Over the course of the four years Jenny has been on the site, not one of the men she met has been a member of where she originally posted her profile. Alarmingly, half were not parents at all and only one had a child the same age as her son.
Worse still, her picture and profile have been plastered across tawdry dating websites belonging to ‘lads mags’ such as Nuts and Loaded that are more associated with scantily-clad girls in semi-pornographic poses than professional, middle-aged women like Jenny.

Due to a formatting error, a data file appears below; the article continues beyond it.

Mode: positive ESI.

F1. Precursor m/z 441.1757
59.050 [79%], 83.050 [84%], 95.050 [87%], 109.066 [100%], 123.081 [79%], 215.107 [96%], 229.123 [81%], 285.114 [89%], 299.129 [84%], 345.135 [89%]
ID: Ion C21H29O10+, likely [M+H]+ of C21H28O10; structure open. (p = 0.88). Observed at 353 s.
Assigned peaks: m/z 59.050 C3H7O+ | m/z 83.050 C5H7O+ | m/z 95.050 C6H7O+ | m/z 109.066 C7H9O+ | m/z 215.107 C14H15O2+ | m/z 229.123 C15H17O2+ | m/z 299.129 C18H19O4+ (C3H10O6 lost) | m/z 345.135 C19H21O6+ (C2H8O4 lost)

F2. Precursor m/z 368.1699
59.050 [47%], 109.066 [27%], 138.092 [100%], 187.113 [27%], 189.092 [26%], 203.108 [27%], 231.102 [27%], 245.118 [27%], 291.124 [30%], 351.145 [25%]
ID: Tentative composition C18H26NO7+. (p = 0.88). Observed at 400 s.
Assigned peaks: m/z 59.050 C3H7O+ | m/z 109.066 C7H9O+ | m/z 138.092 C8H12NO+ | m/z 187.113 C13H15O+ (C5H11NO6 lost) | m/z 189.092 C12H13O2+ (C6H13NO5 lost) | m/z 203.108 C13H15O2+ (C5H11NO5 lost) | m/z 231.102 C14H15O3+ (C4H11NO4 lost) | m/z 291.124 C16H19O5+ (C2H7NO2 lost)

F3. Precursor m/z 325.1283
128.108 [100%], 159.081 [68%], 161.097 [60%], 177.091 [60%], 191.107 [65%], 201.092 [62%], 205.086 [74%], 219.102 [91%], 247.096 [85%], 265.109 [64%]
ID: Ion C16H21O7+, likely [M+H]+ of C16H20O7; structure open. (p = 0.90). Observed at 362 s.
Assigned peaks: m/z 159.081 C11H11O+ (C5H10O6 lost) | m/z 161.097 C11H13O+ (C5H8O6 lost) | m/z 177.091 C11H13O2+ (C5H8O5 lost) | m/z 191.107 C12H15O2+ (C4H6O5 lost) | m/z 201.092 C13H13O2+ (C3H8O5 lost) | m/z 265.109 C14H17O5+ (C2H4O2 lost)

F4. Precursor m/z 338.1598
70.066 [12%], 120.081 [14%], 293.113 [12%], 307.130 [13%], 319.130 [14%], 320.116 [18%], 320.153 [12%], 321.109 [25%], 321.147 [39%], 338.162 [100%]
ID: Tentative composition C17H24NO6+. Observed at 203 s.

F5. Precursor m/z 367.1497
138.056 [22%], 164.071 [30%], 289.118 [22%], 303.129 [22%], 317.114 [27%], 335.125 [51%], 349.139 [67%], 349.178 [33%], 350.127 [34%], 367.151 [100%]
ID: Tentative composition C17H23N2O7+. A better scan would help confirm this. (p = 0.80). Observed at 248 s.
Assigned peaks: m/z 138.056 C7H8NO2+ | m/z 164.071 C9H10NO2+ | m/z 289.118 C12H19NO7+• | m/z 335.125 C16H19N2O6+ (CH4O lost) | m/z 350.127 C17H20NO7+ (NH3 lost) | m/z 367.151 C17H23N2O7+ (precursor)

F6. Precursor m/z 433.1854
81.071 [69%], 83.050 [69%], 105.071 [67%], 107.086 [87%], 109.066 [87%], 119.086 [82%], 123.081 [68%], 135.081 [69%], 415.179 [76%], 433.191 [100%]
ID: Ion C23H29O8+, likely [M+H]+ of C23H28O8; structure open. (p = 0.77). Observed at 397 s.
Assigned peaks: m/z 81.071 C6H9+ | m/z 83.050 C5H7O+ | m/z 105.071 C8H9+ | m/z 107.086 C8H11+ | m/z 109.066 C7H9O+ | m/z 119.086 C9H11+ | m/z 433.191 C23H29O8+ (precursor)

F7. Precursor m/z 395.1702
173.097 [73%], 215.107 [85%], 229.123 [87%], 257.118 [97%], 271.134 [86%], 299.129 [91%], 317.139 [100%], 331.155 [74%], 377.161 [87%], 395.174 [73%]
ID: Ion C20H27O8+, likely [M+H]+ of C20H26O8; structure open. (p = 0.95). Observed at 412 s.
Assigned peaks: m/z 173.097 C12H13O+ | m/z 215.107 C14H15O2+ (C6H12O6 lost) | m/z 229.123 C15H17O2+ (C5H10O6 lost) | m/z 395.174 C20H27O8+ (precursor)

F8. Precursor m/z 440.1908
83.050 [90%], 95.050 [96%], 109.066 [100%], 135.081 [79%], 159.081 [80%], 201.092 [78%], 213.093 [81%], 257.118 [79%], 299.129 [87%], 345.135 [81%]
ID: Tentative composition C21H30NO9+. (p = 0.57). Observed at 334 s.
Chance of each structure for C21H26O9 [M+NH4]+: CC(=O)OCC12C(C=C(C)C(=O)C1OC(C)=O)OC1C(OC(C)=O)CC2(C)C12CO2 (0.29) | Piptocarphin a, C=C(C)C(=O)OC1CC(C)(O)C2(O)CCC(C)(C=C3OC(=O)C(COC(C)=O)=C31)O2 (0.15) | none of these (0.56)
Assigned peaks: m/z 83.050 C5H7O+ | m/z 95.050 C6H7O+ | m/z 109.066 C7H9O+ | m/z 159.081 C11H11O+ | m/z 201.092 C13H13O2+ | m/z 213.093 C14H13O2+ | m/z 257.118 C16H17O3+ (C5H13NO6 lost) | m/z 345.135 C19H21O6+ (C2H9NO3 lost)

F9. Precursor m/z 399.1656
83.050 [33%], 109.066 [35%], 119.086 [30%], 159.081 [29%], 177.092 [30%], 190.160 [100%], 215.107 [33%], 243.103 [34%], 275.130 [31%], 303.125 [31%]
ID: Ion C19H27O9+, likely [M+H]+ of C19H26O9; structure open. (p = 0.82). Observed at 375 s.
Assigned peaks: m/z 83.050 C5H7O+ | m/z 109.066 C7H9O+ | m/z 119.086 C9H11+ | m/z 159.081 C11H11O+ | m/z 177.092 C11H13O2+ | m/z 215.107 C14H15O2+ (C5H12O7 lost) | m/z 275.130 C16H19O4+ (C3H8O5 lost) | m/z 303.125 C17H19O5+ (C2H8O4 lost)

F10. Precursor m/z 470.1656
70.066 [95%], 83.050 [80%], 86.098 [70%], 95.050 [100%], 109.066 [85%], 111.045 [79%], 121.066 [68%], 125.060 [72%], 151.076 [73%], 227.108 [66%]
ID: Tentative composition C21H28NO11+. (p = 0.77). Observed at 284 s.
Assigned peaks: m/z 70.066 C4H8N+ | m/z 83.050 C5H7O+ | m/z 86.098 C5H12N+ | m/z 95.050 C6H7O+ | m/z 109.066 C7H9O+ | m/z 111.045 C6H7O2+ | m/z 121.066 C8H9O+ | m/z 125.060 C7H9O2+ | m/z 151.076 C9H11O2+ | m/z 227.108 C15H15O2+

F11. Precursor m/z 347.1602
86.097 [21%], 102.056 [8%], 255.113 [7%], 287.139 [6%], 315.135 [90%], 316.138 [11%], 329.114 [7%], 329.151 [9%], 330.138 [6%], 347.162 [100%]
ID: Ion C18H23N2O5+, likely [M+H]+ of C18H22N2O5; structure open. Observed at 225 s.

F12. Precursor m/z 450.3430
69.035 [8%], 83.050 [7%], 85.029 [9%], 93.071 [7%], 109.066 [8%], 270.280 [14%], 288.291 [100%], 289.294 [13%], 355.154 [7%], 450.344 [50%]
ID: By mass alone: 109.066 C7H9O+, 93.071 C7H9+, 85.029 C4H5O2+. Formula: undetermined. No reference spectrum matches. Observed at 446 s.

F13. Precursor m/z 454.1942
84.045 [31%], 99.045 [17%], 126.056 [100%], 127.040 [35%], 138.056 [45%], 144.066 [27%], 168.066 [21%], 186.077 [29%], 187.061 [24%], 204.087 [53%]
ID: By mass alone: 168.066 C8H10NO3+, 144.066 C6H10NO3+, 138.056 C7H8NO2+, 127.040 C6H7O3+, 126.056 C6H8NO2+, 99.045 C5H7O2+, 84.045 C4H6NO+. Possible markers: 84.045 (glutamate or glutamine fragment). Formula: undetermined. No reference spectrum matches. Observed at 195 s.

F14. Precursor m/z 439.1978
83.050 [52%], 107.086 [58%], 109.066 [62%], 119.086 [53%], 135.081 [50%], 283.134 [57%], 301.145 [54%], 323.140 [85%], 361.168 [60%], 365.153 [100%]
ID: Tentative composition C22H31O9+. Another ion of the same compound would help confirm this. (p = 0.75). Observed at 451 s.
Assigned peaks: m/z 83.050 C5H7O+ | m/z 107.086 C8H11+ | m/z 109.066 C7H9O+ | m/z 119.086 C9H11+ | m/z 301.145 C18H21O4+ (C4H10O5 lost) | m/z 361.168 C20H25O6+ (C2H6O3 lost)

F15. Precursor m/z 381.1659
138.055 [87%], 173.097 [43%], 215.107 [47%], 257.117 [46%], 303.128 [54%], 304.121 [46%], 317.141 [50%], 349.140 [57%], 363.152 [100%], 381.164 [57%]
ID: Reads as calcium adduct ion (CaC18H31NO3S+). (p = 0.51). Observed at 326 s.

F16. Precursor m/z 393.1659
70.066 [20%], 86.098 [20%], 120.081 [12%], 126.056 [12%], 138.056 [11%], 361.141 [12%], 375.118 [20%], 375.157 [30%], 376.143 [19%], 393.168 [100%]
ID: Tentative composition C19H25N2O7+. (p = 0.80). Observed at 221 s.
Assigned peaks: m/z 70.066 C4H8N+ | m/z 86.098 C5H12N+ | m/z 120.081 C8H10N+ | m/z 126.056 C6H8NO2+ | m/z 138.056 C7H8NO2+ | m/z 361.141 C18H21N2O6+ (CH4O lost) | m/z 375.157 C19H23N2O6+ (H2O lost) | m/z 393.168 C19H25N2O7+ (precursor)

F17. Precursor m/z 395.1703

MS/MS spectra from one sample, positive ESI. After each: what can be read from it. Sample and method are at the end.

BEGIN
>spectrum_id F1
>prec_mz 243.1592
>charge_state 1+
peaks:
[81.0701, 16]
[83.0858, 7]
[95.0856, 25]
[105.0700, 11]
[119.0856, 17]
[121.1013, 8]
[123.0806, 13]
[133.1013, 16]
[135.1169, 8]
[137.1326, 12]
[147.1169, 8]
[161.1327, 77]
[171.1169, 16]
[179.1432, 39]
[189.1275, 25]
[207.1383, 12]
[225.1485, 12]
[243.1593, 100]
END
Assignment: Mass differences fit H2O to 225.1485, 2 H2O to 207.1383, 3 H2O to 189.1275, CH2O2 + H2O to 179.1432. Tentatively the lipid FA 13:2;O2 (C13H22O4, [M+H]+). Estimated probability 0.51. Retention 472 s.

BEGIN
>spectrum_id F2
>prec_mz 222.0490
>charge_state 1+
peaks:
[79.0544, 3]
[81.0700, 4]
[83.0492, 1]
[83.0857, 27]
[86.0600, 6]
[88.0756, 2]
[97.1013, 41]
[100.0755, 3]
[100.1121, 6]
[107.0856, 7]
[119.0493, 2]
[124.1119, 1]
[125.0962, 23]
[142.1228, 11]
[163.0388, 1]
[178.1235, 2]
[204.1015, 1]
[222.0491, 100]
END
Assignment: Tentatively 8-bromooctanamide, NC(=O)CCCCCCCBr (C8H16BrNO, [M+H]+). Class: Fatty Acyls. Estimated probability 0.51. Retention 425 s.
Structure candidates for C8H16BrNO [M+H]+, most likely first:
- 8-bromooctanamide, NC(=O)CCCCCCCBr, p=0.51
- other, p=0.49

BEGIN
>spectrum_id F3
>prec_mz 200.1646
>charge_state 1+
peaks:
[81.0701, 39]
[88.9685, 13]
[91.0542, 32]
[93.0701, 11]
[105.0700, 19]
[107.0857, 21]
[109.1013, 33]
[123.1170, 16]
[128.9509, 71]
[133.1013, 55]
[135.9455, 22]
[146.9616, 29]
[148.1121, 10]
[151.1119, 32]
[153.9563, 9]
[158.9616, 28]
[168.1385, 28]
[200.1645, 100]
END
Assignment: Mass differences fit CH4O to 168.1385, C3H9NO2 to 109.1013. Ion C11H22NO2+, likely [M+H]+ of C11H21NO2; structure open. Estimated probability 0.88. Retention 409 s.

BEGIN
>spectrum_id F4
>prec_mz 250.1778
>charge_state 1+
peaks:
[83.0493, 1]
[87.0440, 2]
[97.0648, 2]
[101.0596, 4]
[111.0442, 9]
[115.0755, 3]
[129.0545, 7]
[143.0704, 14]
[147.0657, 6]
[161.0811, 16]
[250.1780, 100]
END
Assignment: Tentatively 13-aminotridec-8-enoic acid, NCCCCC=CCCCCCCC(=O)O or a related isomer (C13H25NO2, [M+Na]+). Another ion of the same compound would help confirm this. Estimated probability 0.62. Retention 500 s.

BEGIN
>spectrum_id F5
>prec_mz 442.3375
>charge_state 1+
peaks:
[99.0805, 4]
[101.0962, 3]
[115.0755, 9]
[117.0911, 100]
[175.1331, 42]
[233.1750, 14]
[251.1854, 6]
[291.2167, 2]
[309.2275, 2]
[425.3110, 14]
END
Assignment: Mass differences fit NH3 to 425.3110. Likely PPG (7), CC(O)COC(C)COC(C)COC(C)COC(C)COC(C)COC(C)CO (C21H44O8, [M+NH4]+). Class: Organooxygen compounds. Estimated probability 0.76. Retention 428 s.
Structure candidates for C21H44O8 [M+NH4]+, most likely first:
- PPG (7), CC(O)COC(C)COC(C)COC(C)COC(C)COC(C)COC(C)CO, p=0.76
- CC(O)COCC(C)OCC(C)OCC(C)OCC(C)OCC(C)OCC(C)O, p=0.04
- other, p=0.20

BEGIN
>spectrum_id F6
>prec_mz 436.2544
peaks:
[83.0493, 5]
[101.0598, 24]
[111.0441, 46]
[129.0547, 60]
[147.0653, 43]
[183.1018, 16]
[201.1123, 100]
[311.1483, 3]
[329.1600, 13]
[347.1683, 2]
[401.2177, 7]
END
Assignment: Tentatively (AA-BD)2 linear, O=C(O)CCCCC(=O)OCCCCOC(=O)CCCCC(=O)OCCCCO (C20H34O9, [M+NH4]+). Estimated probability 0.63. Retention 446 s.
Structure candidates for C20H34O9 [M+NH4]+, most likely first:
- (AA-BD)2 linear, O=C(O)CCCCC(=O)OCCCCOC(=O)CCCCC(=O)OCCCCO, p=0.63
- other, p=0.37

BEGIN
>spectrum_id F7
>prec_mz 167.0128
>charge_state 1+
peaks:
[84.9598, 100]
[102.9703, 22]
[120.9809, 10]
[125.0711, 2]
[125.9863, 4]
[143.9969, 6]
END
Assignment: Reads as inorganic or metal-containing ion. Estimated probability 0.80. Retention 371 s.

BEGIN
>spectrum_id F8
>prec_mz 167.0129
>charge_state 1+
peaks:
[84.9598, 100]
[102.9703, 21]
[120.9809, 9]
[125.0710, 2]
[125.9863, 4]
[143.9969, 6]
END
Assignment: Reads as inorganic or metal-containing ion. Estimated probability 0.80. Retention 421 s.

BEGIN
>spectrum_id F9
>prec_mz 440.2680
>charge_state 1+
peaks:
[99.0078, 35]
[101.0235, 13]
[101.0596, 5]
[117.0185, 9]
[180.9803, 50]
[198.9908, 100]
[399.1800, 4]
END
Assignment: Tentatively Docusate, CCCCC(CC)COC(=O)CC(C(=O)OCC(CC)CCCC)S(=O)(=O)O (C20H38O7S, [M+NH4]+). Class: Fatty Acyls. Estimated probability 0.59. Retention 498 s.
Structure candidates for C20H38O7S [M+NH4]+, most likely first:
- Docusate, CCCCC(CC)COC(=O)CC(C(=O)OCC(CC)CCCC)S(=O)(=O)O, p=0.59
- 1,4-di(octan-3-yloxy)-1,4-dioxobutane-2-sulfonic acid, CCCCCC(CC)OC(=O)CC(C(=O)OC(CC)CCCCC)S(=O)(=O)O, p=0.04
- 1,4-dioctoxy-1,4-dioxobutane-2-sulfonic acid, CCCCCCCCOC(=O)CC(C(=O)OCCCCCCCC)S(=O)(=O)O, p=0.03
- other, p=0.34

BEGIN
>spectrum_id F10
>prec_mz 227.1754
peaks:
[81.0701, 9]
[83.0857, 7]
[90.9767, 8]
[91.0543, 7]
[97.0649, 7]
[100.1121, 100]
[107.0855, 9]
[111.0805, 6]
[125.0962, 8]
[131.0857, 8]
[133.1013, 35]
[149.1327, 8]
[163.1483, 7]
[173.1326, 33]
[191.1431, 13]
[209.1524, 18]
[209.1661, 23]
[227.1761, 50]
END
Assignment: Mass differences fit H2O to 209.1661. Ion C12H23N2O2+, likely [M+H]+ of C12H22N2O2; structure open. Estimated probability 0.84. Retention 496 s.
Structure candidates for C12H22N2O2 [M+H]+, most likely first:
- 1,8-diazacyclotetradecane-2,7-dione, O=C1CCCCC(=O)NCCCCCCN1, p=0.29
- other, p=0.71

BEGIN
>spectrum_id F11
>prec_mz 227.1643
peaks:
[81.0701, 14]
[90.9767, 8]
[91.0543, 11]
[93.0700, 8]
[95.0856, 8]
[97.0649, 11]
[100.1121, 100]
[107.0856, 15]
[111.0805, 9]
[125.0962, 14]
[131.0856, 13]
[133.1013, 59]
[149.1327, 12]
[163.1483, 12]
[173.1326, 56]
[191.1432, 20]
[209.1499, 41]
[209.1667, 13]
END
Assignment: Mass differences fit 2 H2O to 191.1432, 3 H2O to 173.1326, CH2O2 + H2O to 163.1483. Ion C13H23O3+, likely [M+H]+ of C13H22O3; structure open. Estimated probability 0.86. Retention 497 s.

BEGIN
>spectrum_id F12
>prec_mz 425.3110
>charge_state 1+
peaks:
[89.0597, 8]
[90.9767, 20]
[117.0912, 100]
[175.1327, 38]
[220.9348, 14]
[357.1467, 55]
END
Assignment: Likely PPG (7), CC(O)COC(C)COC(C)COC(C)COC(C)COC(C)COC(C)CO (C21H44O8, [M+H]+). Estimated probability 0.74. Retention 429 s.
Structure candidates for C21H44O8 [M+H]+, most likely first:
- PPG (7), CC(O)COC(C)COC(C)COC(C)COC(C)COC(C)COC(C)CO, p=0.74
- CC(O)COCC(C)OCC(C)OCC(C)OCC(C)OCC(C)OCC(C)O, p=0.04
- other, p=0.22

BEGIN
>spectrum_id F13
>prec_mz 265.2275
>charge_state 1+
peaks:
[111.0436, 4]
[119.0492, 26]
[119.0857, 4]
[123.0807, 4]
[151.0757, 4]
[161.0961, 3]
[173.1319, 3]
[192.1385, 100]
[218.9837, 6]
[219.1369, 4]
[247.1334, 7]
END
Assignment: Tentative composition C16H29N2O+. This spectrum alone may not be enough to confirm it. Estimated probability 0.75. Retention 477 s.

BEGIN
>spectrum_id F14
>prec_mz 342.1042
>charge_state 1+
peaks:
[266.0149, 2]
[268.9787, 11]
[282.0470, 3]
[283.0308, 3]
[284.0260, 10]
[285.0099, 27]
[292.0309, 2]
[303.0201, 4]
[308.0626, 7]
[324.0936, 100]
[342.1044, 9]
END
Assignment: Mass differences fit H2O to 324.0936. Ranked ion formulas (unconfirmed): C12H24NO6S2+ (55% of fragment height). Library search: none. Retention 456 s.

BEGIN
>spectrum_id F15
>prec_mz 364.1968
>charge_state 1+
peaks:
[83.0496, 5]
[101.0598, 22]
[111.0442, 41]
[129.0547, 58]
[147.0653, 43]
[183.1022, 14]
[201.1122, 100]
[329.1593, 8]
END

Members on any of these sites can apply filters to ensure they are not contacted by anyone they don’t want to be.Describing her interests as ‘going to the theatre and restaurants, enjoying country walks as long as they feature a tea shop’, she was hopeful she would meet mature, like-minded men who understood the difficulties of bringing up a child alone.What she didn’t expect was to find herself posted as a ‘hot date’ on cheesy lads’ magazine sites, and bombarded by spam emails from people who didn’t even exist — or if they did, had anything but a country walk in mind.Unbeknown to Jenny, justsingle is run by a parent company called Global Personals — a legitimate company most members never will have heard of, but which passes members’ details freely between the 7,500 sites it owns, meaning they are inundated with unwanted and inappropriate advances.The company has also created ‘fake’ profiles, by lifting photographs off the internet, and ordering staff to flirt with unsuspecting members, outrageously flattering them into renewing their subscriptions.‘One, a store manager, had joined a website called Old Flirt. They came from geographical and rock music dating sites. One didn’t even know I had a son, which was the whole point.He was my age but, had I known the site he was on, I would have hauled him out on the grounds that it was a ridiculous name. It made me think my profile might have been edited.‘But I’m shocked by how many sites I’ve ended up on. Certainly, Jenny’s experience serves as a cautionary tale to those tempted by the increasingly popular world of online romance, said to be worth £2 billion globally.She first started internet dating in September 2008, eight months after her seven-year marriage ended. With membership costing £20 a month and members all purportedly having experienced single parenthood, she was more likely to meet like-minded people, she reasoned.‘You’d ask a man a question, such as how many children he had, and would get a reply tell you how happy they are they’ve met you.’She adds: ‘You don’t realise to start with that these companies they have “ice breaker” messages saying “I like your profile” or “you’ve got a lovely smile” that are sent to all the women in East Sussex between the ages of 35 and 55. After a while you realise a lot of the messages you get are sent to hundreds of people, not just you.’‘I remember one email I got that persuaded me to re-join was from a good-looking, wealthy single father who ran his own building business,’ says Jenny.‘Part of me suspected it was too good to be true, but I replied anyway.’ And, surprise surprise, she never heard back.‘I only met most of them once, for a drink,’ she says.